Murder accused Adrian Clancy denies he caused toddler’s fatal injuries

A Tauranga man accused of murdering a 17-month-old girl has vehemently denied he violently assaulted her while she was in his sole care.

The defence lawyer for Adrian Colin Clancy, 39, argued at his trial there was no Crown evidence that linked Clancy to the alleged assault of the toddler.

Clancy has pleaded not guilty to murdering Sadie-Leigh Gardner in Tauranga on March 27, 2019. A trial by jury began in the High Court at Rotorua yesterday.

Gardner was taken to Tauranga Hospital with serious head injuries after the alleged assault. She was transferred to Auckland’s Starship hospital, where she died two days later.

Crown prosecutor Richard Jenson told the court her injuries were not survivable.

During his opening address, Jenson told the jury the trial would centre around Clancy’s actions on March 27, 2019, when Sadie-Leigh was temporarily left his sole care.

Jenson said it was the Crown’s case the toddler had a cold and was a bit grizzly, and Clancy had placed her into her cot to sleep before going back to watching and gambling on sports, he said.

The Crown alleged Clancy violently assaulted Sadie-Leigh.

Jenson said the jury would hear evidence her injuries were consistent with the striking of her head, slamming or being thrown against a hard surface.

Jenson alleged that after Clancy realised Sadie-Leigh was unconscious and not breathing, he sought help from a woman at the neighbouring flat, who called 111.

He said the neighbour performed CPR on the unresponsive toddler until ambulance staff arrived to take over and Sadie-Leigh was taken to Tauranga Hospital.

Jenson said a CT scan revealed a significant bilateral brain bleed and a fracture to the right side of her skull just below the right ear.

Sadie-Leigh was transferred to Starship and further tests confirmed she also had significant retinal haemorrhages to both eyes and was unable to see, he said.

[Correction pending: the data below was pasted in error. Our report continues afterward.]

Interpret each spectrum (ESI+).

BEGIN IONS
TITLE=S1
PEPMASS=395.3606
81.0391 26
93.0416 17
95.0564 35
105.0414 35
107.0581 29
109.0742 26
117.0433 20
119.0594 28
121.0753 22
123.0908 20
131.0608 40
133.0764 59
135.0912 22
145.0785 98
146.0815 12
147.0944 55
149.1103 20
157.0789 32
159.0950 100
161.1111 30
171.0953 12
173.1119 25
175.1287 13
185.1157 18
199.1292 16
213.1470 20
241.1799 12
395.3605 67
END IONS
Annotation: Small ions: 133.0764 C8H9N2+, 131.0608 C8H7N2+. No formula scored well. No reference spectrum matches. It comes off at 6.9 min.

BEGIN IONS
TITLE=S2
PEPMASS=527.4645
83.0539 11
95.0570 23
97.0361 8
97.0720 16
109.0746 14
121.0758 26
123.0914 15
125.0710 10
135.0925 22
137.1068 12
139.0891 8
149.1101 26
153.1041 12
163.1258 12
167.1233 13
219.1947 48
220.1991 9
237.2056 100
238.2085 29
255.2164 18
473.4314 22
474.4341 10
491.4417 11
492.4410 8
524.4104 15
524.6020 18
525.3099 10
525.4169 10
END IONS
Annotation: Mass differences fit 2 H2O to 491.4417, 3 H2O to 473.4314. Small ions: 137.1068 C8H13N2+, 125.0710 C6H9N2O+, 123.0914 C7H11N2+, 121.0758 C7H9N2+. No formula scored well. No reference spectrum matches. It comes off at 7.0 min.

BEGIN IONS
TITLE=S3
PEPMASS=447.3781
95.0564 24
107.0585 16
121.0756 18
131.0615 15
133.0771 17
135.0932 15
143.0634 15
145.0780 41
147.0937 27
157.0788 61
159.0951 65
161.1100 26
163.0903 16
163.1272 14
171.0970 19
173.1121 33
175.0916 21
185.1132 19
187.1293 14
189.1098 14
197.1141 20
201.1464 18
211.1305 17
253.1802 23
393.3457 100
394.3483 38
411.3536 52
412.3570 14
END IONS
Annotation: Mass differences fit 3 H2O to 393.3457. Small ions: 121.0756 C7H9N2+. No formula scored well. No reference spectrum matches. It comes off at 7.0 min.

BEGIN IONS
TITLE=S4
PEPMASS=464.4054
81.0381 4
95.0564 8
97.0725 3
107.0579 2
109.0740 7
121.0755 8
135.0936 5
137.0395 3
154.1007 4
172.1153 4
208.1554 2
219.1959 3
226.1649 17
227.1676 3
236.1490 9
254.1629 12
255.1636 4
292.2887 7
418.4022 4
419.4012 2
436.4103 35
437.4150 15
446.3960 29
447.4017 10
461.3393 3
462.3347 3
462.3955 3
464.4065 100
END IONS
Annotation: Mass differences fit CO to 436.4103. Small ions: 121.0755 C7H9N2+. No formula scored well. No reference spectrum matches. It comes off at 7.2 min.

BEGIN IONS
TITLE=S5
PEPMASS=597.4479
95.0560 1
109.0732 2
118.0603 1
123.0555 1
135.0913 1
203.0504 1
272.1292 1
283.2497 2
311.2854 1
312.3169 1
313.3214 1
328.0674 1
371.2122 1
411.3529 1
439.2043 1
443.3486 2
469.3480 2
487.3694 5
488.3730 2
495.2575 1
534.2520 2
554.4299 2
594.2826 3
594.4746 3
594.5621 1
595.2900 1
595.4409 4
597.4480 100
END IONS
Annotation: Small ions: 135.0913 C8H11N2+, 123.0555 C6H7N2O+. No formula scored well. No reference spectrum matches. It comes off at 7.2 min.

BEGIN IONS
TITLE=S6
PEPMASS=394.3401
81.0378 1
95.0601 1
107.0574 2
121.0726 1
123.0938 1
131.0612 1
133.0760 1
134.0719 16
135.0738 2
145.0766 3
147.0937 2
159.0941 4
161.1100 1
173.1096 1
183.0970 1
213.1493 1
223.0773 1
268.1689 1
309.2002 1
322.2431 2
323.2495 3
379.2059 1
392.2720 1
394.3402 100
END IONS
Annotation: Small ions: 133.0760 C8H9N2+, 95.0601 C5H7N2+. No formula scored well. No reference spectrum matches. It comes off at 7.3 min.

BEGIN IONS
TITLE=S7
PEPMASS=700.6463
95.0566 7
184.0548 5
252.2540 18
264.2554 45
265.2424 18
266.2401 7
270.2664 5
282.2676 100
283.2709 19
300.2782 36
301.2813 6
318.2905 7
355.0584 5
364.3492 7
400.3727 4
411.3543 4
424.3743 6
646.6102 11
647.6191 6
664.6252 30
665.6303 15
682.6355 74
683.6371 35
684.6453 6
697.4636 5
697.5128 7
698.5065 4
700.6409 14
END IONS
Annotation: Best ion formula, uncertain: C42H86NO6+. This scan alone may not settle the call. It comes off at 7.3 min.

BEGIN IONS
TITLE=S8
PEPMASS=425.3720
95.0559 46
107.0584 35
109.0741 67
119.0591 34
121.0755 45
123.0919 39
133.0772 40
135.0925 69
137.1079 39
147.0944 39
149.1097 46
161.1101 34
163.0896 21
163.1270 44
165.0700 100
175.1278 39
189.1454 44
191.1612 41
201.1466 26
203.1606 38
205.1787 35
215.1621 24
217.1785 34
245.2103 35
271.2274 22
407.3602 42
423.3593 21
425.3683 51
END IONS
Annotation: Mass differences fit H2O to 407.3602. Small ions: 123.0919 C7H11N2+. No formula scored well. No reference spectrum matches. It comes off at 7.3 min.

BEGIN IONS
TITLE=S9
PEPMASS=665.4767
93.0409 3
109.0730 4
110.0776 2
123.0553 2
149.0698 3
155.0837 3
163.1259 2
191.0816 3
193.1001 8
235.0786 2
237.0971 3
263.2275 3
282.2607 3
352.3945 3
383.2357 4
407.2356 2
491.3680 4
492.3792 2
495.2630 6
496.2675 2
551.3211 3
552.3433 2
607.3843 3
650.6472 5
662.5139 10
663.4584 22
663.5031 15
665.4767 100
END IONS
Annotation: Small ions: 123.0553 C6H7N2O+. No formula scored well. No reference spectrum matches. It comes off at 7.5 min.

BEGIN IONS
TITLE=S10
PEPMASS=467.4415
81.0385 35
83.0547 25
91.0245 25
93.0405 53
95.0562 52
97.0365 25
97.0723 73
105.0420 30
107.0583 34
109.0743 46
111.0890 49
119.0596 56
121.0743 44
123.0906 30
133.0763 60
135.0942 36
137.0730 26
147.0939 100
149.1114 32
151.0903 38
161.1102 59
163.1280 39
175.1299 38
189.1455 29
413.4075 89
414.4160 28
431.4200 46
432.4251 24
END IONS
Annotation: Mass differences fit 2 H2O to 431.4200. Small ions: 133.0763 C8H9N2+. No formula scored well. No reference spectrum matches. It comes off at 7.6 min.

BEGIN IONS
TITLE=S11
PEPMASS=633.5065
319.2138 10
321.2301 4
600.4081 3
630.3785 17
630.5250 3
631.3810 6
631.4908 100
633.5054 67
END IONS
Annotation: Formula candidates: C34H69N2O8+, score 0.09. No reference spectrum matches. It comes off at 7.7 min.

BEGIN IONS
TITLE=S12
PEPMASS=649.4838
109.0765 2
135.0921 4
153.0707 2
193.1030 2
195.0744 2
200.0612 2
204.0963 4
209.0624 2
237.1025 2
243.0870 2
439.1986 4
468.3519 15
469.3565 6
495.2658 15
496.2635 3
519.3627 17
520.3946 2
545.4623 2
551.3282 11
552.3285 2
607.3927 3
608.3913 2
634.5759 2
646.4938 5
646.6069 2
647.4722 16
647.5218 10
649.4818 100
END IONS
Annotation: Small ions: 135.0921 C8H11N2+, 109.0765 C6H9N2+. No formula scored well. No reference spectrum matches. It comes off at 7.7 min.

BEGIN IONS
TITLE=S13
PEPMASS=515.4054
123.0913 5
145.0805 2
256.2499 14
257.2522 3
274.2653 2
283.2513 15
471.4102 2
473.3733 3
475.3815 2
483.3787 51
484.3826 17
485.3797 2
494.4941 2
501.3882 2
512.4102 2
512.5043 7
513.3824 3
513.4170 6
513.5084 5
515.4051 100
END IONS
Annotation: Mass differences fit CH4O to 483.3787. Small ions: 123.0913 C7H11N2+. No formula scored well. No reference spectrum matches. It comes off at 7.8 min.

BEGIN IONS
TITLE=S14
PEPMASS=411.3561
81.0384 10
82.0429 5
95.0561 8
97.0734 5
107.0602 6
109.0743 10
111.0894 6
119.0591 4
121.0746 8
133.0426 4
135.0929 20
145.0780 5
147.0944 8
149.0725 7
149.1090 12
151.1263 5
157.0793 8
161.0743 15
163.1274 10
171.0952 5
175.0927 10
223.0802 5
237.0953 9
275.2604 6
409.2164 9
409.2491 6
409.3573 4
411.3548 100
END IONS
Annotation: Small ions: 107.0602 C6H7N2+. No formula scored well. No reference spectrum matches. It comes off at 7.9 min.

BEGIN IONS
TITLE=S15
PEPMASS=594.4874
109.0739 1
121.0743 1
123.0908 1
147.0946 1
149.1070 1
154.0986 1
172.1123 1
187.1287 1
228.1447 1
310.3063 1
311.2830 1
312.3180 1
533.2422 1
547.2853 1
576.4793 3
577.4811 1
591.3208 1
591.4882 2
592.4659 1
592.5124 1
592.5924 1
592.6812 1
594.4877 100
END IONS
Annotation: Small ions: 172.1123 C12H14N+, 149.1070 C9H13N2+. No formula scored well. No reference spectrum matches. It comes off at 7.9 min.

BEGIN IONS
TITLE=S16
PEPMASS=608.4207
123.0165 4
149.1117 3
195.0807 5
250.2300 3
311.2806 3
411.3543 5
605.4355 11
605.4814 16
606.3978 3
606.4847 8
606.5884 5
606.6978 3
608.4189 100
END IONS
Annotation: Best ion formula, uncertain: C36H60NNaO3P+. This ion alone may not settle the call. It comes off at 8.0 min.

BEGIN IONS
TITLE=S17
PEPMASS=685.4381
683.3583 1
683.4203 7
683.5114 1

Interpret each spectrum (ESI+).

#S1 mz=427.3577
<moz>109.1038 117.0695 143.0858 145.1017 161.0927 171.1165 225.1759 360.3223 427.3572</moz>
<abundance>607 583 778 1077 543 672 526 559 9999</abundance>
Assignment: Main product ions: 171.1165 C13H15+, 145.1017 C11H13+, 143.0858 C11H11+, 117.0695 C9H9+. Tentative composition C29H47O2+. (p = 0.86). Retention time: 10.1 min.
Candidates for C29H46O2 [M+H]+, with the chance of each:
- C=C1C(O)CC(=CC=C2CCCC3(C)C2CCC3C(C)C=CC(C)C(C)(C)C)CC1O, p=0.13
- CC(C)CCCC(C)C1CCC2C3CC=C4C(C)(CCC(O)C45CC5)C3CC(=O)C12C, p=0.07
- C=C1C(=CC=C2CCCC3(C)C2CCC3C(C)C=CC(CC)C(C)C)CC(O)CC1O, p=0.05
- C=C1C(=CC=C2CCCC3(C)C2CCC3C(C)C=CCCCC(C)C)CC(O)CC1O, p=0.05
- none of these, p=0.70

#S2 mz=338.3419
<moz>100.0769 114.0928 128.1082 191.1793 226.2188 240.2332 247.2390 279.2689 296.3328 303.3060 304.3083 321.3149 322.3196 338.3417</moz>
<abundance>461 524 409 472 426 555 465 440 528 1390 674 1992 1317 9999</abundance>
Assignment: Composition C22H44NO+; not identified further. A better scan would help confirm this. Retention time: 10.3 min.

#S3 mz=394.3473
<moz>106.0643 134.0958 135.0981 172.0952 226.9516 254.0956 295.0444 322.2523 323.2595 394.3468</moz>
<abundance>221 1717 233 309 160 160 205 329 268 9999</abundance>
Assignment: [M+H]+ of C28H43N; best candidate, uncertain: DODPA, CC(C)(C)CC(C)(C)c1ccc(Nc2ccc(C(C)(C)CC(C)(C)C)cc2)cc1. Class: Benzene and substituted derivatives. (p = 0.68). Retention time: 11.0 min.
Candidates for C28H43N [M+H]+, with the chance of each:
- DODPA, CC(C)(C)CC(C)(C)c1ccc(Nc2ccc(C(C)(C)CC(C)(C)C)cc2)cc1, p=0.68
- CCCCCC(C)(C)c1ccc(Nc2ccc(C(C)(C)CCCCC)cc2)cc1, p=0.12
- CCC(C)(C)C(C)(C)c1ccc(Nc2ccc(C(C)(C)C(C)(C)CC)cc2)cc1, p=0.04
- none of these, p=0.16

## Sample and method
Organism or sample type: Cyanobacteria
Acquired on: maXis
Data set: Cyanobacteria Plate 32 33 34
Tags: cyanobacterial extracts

The toddler died in Starship about 11am on March 29.

As well as the fractured skull, the post-mortem also revealed brain swelling and bleeding and a fracture to Sadie-Leigh’s right shoulder, the court was told.

Jenson said the jury would later hear evidence from several medical experts about the injuries, including from the pathologist who determined her death was caused by blunt force trauma.

Despite Clancy’s denial, the Crown alleged he was responsible for causing the injuries suffered by Sadie-Leigh, which caused ultimately her death, Jensen said.

Jenson said it was the Crown’s case that Clancy either had murderous intent or meant to cause bodily injury knowing his actions were likely to cause serious harm to her and “chose to dice with Sadie-Leigh’s life” anyway.

He alleged Clancy had become frustrated or angry and vented his emotions violently on the toddler.

Clancy’s lawyer Karen Tustin made a brief opening defence statement to the jury.

She told the jury Clancy “vehemently denied” he was responsible for Sadie-Leigh’s injuries and he had done so from the outset when interviewed by the police.

Tustin said the jury needed to focus on what caused the injuries, when the injuries were caused and who, if anyone, could be identified as the person who caused them.

She submitted that the Crown’s civilian witnesses would be unhelpful to its case and the Crown’s medical experts could only give their medical opinions on the toddler’s injuries.

Tustin also said that of high importance in the jury’s deliberations was that no one saw or heard Clancy harming Sadie-Leigh, or anyone else doing so at the critical time.

She said there was no dispute Clancy had taken sole charge of Sadie-Leigh during that day nor that he urgently sought help from a woman at a neighbouring property.

Tustin reminded the jury the Crown must prove the charge beyond reasonable doubt and Clancy must be presumed innocent until the jury was satisfied of his guilt.

“I am asking you to look at the evidence, which gives us a lot of pieces of the puzzle but the Crown has not presented any evidence that discharged its burden of proof.”

Tustin said it was vital that the jury did not speculate on what might have happened and must put aside any feelings of prejudice to only determine their verdicts on proven facts.

The trial, presided over by Justice Christian Whata, is expected to take up to two weeks.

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